It’s no secret that President Biden has reached out to Facebook and Google and Twitter the other tech giants to start looking closely into what people are posting on their personal social media accounts. They want to make sure that they are taking down any opinions that differ from their own.

Censorship, as you probably know, is rampant all over social media. But if you thought the Facebook police were all over you for just vaccine or COVID talk, or political talk, you wouldn’t believe how they’re watching you if you talk gardening. And it really is a sign of how scary Facebook censors are.

A gardening group in western New York noticed that there were people watching their activity when the word “hoe” came up in a discussion.

The group gets flagged repeatedly for violating community standards when using the word, according to the New York Post.

It makes you really think about exactly who is watching your Facebook activity. How bright is a person flagging you for the word “hoe” when they don’t even realize that a hoe is a gardening implement? And even though it might be considered a denigrating term for women, don’t most adults know that it has another definition too? What are they, twelve?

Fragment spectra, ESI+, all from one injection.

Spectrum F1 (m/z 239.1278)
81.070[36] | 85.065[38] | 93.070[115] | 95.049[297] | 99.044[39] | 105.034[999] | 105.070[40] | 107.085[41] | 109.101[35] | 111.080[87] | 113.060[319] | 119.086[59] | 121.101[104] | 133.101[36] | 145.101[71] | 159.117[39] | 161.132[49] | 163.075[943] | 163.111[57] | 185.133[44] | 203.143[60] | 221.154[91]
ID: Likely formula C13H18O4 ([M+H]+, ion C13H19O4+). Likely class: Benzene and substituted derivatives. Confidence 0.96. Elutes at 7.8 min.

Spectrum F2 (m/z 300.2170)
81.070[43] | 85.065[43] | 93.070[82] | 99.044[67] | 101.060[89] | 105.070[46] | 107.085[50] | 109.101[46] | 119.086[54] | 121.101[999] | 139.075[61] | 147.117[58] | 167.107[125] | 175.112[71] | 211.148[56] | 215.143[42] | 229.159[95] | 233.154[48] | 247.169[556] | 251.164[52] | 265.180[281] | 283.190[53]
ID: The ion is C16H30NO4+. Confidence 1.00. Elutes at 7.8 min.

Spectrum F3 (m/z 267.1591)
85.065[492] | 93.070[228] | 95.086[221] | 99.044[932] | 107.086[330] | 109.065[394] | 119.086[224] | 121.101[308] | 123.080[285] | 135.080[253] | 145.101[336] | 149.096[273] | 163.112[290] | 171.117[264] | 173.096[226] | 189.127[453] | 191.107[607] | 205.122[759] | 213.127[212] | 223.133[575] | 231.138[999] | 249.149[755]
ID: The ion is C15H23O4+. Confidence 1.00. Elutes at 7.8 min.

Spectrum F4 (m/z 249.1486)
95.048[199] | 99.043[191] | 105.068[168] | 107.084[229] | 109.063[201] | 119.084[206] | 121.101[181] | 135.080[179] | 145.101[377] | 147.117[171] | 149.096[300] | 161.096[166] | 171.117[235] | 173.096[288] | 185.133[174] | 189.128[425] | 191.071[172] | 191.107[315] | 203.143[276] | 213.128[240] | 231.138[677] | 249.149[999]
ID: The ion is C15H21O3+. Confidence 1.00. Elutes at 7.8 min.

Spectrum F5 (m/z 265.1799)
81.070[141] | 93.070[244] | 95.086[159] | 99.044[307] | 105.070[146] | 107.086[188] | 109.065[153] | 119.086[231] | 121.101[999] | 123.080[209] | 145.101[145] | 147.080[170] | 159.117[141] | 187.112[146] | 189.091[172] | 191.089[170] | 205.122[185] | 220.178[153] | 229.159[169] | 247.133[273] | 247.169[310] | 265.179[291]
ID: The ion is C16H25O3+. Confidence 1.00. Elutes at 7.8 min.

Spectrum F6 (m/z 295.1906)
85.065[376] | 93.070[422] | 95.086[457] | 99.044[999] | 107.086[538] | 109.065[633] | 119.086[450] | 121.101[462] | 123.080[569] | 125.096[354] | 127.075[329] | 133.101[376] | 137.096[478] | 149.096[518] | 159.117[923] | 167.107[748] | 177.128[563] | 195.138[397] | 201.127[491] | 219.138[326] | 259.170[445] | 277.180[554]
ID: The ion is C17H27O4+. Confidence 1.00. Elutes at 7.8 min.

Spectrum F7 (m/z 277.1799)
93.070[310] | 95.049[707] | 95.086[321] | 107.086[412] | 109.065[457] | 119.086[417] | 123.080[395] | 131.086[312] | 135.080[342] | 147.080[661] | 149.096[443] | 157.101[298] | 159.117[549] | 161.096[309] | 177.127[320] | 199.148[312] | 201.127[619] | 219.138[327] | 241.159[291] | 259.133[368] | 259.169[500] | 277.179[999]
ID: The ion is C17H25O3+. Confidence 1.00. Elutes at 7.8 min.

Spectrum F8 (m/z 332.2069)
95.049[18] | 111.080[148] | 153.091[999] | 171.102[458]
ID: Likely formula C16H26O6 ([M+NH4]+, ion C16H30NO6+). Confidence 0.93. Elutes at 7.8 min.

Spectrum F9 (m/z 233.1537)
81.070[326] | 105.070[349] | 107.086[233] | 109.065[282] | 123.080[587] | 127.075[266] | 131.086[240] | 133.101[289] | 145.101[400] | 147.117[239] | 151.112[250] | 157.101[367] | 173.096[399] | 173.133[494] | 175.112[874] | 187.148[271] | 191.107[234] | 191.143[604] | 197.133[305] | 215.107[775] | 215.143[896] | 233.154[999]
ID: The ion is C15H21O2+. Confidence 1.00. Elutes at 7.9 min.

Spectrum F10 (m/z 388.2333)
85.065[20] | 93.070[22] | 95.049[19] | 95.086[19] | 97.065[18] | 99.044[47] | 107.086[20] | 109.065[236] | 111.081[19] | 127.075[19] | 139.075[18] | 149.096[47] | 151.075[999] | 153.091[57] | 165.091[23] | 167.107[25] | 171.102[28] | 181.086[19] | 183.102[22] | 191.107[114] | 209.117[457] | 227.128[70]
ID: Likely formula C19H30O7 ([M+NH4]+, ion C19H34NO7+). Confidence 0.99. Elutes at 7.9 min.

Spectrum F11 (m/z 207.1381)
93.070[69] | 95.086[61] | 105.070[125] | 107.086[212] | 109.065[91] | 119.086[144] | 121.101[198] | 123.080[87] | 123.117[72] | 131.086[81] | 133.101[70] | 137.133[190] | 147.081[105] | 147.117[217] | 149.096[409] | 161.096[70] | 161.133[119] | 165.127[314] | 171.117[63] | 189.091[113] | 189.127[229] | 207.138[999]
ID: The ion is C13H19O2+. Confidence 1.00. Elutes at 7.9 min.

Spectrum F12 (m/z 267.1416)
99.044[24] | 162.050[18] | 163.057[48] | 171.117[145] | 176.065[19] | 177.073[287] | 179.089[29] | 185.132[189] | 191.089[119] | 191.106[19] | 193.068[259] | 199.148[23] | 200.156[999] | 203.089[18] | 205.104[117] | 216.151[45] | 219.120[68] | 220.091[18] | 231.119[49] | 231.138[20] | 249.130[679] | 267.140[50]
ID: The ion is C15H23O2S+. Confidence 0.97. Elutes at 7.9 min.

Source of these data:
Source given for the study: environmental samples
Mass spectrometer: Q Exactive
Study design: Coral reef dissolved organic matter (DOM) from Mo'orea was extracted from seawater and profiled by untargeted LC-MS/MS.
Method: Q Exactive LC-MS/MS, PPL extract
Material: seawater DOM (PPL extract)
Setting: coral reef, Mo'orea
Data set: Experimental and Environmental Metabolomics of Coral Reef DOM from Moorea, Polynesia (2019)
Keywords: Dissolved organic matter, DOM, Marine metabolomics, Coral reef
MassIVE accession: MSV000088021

According to the NY Post, someone posted the term “push pull hoe,” which apparently is a weeding tool, and Facebook flagged it with a stern warning that said, “We reviewed this comment and found it goes against our standards for harassment and bullying.”

And it’s not the first time.

New Jersey is the Garden State. Which means there is no telling how many Facebook groups we have that are dedicated to gardening in this state. Which also means that there’s no telling how many times the word “hoe” is used and whether or not it has been flagged yet. But watch out, New Jersey Gardeners. The overzealous Facebook mods are watching. And they are poor spellers.

The post above reflects the thoughts and observations of New Jersey 101.5 talk show host Judi Franco. Any opinions expressed are Judi Franco’s own.

Dennis is putting the garden in ‘The Garden State